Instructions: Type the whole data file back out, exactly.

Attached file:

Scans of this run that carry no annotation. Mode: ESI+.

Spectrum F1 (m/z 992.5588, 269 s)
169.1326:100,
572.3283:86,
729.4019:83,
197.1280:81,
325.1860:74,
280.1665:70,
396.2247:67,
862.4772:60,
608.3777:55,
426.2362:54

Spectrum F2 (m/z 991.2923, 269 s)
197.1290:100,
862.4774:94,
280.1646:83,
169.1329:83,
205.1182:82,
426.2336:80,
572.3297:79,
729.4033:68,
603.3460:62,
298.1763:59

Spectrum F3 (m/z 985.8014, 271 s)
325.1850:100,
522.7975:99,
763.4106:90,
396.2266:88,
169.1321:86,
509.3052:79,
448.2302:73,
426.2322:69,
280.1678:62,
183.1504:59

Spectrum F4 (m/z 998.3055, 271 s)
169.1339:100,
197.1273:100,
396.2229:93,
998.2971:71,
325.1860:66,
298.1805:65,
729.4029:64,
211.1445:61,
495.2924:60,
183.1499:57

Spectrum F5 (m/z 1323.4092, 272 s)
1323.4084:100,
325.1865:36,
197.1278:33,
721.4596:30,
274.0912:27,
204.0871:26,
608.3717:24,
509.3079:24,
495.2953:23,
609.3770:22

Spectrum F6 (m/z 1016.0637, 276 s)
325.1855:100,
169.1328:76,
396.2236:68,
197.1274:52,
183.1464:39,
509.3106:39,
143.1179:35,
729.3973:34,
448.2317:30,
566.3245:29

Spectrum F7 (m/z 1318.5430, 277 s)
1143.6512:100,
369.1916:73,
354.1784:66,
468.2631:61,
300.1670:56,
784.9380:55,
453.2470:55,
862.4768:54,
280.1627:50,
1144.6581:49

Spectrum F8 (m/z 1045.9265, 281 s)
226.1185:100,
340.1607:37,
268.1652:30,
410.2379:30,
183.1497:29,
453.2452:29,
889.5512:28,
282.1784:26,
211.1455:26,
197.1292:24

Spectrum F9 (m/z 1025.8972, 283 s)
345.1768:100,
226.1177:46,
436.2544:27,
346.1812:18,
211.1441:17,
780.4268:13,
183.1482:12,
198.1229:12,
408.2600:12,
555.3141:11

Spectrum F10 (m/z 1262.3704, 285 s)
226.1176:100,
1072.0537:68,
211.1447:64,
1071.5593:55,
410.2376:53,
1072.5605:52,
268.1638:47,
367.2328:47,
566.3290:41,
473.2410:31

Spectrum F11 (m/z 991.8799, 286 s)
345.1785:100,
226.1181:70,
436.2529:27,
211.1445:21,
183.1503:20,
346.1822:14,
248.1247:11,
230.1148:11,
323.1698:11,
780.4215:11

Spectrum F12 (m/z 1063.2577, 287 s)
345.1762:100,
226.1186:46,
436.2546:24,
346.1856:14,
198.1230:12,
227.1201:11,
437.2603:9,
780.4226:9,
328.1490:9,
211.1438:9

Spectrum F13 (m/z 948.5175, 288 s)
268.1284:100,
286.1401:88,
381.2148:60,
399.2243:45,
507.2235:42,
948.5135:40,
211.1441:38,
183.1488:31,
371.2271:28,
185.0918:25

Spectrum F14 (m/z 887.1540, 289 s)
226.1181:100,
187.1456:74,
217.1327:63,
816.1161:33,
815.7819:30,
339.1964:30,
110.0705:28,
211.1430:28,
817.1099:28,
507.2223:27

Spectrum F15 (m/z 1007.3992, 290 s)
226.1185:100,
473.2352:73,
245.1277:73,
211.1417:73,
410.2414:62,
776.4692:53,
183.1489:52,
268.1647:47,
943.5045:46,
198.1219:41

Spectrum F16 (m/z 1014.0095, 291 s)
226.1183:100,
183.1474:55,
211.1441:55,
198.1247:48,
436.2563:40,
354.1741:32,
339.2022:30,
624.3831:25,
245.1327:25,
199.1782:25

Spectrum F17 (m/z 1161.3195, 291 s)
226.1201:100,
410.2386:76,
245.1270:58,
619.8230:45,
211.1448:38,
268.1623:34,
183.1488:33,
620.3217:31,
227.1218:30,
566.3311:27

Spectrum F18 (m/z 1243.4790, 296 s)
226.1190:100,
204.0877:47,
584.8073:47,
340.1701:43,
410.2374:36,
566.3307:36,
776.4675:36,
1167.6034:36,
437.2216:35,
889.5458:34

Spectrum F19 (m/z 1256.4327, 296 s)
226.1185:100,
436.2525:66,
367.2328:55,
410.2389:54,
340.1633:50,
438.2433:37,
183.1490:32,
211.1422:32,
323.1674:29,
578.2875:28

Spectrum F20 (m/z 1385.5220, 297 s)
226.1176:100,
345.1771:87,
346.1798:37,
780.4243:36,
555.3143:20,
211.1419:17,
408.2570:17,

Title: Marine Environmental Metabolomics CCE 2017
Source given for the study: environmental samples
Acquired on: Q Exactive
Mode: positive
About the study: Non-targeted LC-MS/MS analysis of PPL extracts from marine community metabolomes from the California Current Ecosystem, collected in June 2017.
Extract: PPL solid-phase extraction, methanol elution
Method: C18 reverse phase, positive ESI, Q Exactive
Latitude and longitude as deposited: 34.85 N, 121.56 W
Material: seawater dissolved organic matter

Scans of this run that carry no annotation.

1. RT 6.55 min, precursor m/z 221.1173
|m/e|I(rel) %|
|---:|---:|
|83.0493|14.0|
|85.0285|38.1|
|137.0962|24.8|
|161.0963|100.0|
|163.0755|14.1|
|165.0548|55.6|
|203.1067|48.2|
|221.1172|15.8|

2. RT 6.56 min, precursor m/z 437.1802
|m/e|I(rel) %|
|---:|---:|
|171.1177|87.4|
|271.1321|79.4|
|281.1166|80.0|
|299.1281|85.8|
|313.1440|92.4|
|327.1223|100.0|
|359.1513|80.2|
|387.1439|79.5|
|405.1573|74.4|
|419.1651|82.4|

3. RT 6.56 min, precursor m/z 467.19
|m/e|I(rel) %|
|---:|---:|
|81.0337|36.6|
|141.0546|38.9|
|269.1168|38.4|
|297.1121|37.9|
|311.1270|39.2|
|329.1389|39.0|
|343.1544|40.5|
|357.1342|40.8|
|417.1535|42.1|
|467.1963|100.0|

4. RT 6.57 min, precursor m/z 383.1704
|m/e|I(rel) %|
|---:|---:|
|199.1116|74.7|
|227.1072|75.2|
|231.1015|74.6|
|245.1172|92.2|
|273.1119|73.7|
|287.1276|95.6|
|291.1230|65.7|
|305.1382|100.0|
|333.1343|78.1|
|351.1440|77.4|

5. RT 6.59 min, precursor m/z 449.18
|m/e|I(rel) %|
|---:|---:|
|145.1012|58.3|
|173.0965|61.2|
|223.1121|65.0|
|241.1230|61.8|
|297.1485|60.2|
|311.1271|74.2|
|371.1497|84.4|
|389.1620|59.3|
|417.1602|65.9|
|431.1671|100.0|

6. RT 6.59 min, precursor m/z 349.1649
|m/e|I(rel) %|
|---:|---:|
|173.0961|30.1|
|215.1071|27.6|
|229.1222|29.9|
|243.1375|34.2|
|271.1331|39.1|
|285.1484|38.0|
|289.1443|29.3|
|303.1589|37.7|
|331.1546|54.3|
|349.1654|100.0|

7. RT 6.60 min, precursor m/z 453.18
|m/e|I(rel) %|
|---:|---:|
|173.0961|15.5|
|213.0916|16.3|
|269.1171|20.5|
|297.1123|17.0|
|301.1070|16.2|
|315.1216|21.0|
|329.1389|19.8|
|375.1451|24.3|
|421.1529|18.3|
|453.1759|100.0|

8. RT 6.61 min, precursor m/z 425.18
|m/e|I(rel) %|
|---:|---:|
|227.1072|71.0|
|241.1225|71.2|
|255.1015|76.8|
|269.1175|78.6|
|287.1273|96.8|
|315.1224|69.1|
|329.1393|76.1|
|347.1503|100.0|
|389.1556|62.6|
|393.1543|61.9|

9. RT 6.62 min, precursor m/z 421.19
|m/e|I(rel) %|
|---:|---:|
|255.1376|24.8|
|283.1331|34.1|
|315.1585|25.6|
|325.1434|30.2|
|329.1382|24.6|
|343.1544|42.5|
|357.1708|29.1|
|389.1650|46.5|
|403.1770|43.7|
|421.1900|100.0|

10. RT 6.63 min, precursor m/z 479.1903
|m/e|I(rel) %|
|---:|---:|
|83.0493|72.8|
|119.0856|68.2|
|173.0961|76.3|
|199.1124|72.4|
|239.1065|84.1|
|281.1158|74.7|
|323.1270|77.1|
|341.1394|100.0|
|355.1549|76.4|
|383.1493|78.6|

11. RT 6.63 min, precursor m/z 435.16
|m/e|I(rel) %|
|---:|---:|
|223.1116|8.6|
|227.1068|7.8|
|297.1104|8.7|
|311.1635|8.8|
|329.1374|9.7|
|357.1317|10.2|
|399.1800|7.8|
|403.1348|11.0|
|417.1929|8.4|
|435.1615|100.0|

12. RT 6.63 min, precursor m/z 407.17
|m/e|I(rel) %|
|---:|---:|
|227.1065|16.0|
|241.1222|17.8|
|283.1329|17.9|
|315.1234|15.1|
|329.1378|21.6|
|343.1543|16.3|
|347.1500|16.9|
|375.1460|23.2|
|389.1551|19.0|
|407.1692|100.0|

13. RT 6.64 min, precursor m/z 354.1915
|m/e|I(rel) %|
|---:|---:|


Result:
Scans of this run that carry no annotation. Mode: ESI+.

Spectrum F1 (m/z 992.5588, 269 s)
169.1326:100,
572.3283:86,
729.4019:83,
197.1280:81,
325.1860:74,
280.1665:70,
396.2247:67,
862.4772:60,
608.3777:55,
426.2362:54

Spectrum F2 (m/z 991.2923, 269 s)
197.1290:100,
862.4774:94,
280.1646:83,
169.1329:83,
205.1182:82,
426.2336:80,
572.3297:79,
729.4033:68,
603.3460:62,
298.1763:59

Spectrum F3 (m/z 985.8014, 271 s)
325.1850:100,
522.7975:99,
763.4106:90,
396.2266:88,
169.1321:86,
509.3052:79,
448.2302:73,
426.2322:69,
280.1678:62,
183.1504:59

Spectrum F4 (m/z 998.3055, 271 s)
169.1339:100,
197.1273:100,
396.2229:93,
998.2971:71,
325.1860:66,
298.1805:65,
729.4029:64,
211.1445:61,
495.2924:60,
183.1499:57

Spectrum F5 (m/z 1323.4092, 272 s)
1323.4084:100,
325.1865:36,
197.1278:33,
721.4596:30,
274.0912:27,
204.0871:26,
608.3717:24,
509.3079:24,
495.2953:23,
609.3770:22

Spectrum F6 (m/z 1016.0637, 276 s)
325.1855:100,
169.1328:76,
396.2236:68,
197.1274:52,
183.1464:39,
509.3106:39,
143.1179:35,
729.3973:34,
448.2317:30,
566.3245:29

Spectrum F7 (m/z 1318.5430, 277 s)
1143.6512:100,
369.1916:73,
354.1784:66,
468.2631:61,
300.1670:56,
784.9380:55,
453.2470:55,
862.4768:54,
280.1627:50,
1144.6581:49

Spectrum F8 (m/z 1045.9265, 281 s)
226.1185:100,
340.1607:37,
268.1652:30,
410.2379:30,
183.1497:29,
453.2452:29,
889.5512:28,
282.1784:26,
211.1455:26,
197.1292:24

Spectrum F9 (m/z 1025.8972, 283 s)
345.1768:100,
226.1177:46,
436.2544:27,
346.1812:18,
211.1441:17,
780.4268:13,
183.1482:12,
198.1229:12,
408.2600:12,
555.3141:11

Spectrum F10 (m/z 1262.3704, 285 s)
226.1176:100,
1072.0537:68,
211.1447:64,
1071.5593:55,
410.2376:53,
1072.5605:52,
268.1638:47,
367.2328:47,
566.3290:41,
473.2410:31

Spectrum F11 (m/z 991.8799, 286 s)
345.1785:100,
226.1181:70,
436.2529:27,
211.1445:21,
183.1503:20,
346.1822:14,
248.1247:11,
230.1148:11,
323.1698:11,
780.4215:11

Spectrum F12 (m/z 1063.2577, 287 s)
345.1762:100,
226.1186:46,
436.2546:24,
346.1856:14,
198.1230:12,
227.1201:11,
437.2603:9,
780.4226:9,
328.1490:9,
211.1438:9

Spectrum F13 (m/z 948.5175, 288 s)
268.1284:100,
286.1401:88,
381.2148:60,
399.2243:45,
507.2235:42,
948.5135:40,
211.1441:38,
183.1488:31,
371.2271:28,
185.0918:25

Spectrum F14 (m/z 887.1540, 289 s)
226.1181:100,
187.1456:74,
217.1327:63,
816.1161:33,
815.7819:30,
339.1964:30,
110.0705:28,
211.1430:28,
817.1099:28,
507.2223:27

Spectrum F15 (m/z 1007.3992, 290 s)
226.1185:100,
473.2352:73,
245.1277:73,
211.1417:73,
410.2414:62,
776.4692:53,
183.1489:52,
268.1647:47,
943.5045:46,
198.1219:41

Spectrum F16 (m/z 1014.0095, 291 s)
226.1183:100,
183.1474:55,
211.1441:55,
198.1247:48,
436.2563:40,
354.1741:32,
339.2022:30,
624.3831:25,
245.1327:25,
199.1782:25

Spectrum F17 (m/z 1161.3195, 291 s)
226.1201:100,
410.2386:76,
245.1270:58,
619.8230:45,
211.1448:38,
268.1623:34,
183.1488:33,
620.3217:31,
227.1218:30,
566.3311:27

Spectrum F18 (m/z 1243.4790, 296 s)
226.1190:100,
204.0877:47,
584.8073:47,
340.1701:43,
410.2374:36,
566.3307:36,
776.4675:36,
1167.6034:36,
437.2216:35,
889.5458:34

Spectrum F19 (m/z 1256.4327, 296 s)
226.1185:100,
436.2525:66,
367.2328:55,
410.2389:54,
340.1633:50,
438.2433:37,
183.1490:32,
211.1422:32,
323.1674:29,
578.2875:28

Spectrum F20 (m/z 1385.5220, 297 s)
226.1176:100,
345.1771:87,
346.1798:37,
780.4243:36,
555.3143:20,
211.1419:17,
408.2570:17,

Title: Marine Environmental Metabolomics CCE 2017
Source given for the study: environmental samples
Acquired on: Q Exactive
Mode: positive
About the study: Non-targeted LC-MS/MS analysis of PPL extracts from marine community metabolomes from the California Current Ecosystem, collected in June 2017.
Extract: PPL solid-phase extraction, methanol elution
Method: C18 reverse phase, positive ESI, Q Exactive
Latitude and longitude as deposited: 34.85 N, 121.56 W
Material: seawater dissolved organic matter

Scans of this run that carry no annotation.

1. RT 6.55 min, precursor m/z 221.1173
|m/e|I(rel) %|
|---:|---:|
|83.0493|14.0|
|85.0285|38.1|
|137.0962|24.8|
|161.0963|100.0|
|163.0755|14.1|
|165.0548|55.6|
|203.1067|48.2|
|221.1172|15.8|

2. RT 6.56 min, precursor m/z 437.1802
|m/e|I(rel) %|
|---:|---:|
|171.1177|87.4|
|271.1321|79.4|
|281.1166|80.0|
|299.1281|85.8|
|313.1440|92.4|
|327.1223|100.0|
|359.1513|80.2|
|387.1439|79.5|
|405.1573|74.4|
|419.1651|82.4|

3. RT 6.56 min, precursor m/z 467.19
|m/e|I(rel) %|
|---:|---:|
|81.0337|36.6|
|141.0546|38.9|
|269.1168|38.4|
|297.1121|37.9|
|311.1270|39.2|
|329.1389|39.0|
|343.1544|40.5|
|357.1342|40.8|
|417.1535|42.1|
|467.1963|100.0|

4. RT 6.57 min, precursor m/z 383.1704
|m/e|I(rel) %|
|---:|---:|
|199.1116|74.7|
|227.1072|75.2|
|231.1015|74.6|
|245.1172|92.2|
|273.1119|73.7|
|287.1276|95.6|
|291.1230|65.7|
|305.1382|100.0|
|333.1343|78.1|
|351.1440|77.4|

5. RT 6.59 min, precursor m/z 449.18
|m/e|I(rel) %|
|---:|---:|
|145.1012|58.3|
|173.0965|61.2|
|223.1121|65.0|
|241.1230|61.8|
|297.1485|60.2|
|311.1271|74.2|
|371.1497|84.4|
|389.1620|59.3|
|417.1602|65.9|
|431.1671|100.0|

6. RT 6.59 min, precursor m/z 349.1649
|m/e|I(rel) %|
|---:|---:|
|173.0961|30.1|
|215.1071|27.6|
|229.1222|29.9|
|243.1375|34.2|
|271.1331|39.1|
|285.1484|38.0|
|289.1443|29.3|
|303.1589|37.7|
|331.1546|54.3|
|349.1654|100.0|

7. RT 6.60 min, precursor m/z 453.18
|m/e|I(rel) %|
|---:|---:|
|173.0961|15.5|
|213.0916|16.3|
|269.1171|20.5|
|297.1123|17.0|
|301.1070|16.2|
|315.1216|21.0|
|329.1389|19.8|
|375.1451|24.3|
|421.1529|18.3|
|453.1759|100.0|

8. RT 6.61 min, precursor m/z 425.18
|m/e|I(rel) %|
|---:|---:|
|227.1072|71.0|
|241.1225|71.2|
|255.1015|76.8|
|269.1175|78.6|
|287.1273|96.8|
|315.1224|69.1|
|329.1393|76.1|
|347.1503|100.0|
|389.1556|62.6|
|393.1543|61.9|

9. RT 6.62 min, precursor m/z 421.19
|m/e|I(rel) %|
|---:|---:|
|255.1376|24.8|
|283.1331|34.1|
|315.1585|25.6|
|325.1434|30.2|
|329.1382|24.6|
|343.1544|42.5|
|357.1708|29.1|
|389.1650|46.5|
|403.1770|43.7|
|421.1900|100.0|

10. RT 6.63 min, precursor m/z 479.1903
|m/e|I(rel) %|
|---:|---:|
|83.0493|72.8|
|119.0856|68.2|
|173.0961|76.3|
|199.1124|72.4|
|239.1065|84.1|
|281.1158|74.7|
|323.1270|77.1|
|341.1394|100.0|
|355.1549|76.4|
|383.1493|78.6|

11. RT 6.63 min, precursor m/z 435.16
|m/e|I(rel) %|
|---:|---:|
|223.1116|8.6|
|227.1068|7.8|
|297.1104|8.7|
|311.1635|8.8|
|329.1374|9.7|
|357.1317|10.2|
|399.1800|7.8|
|403.1348|11.0|
|417.1929|8.4|
|435.1615|100.0|

12. RT 6.63 min, precursor m/z 407.17
|m/e|I(rel) %|
|---:|---:|
|227.1065|16.0|
|241.1222|17.8|
|283.1329|17.9|
|315.1234|15.1|
|329.1378|21.6|
|343.1543|16.3|
|347.1500|16.9|
|375.1460|23.2|
|389.1551|19.0|
|407.1692|100.0|

13. RT 6.64 min, precursor m/z 354.1915
|m/e|I(rel) %|
|---:|---:|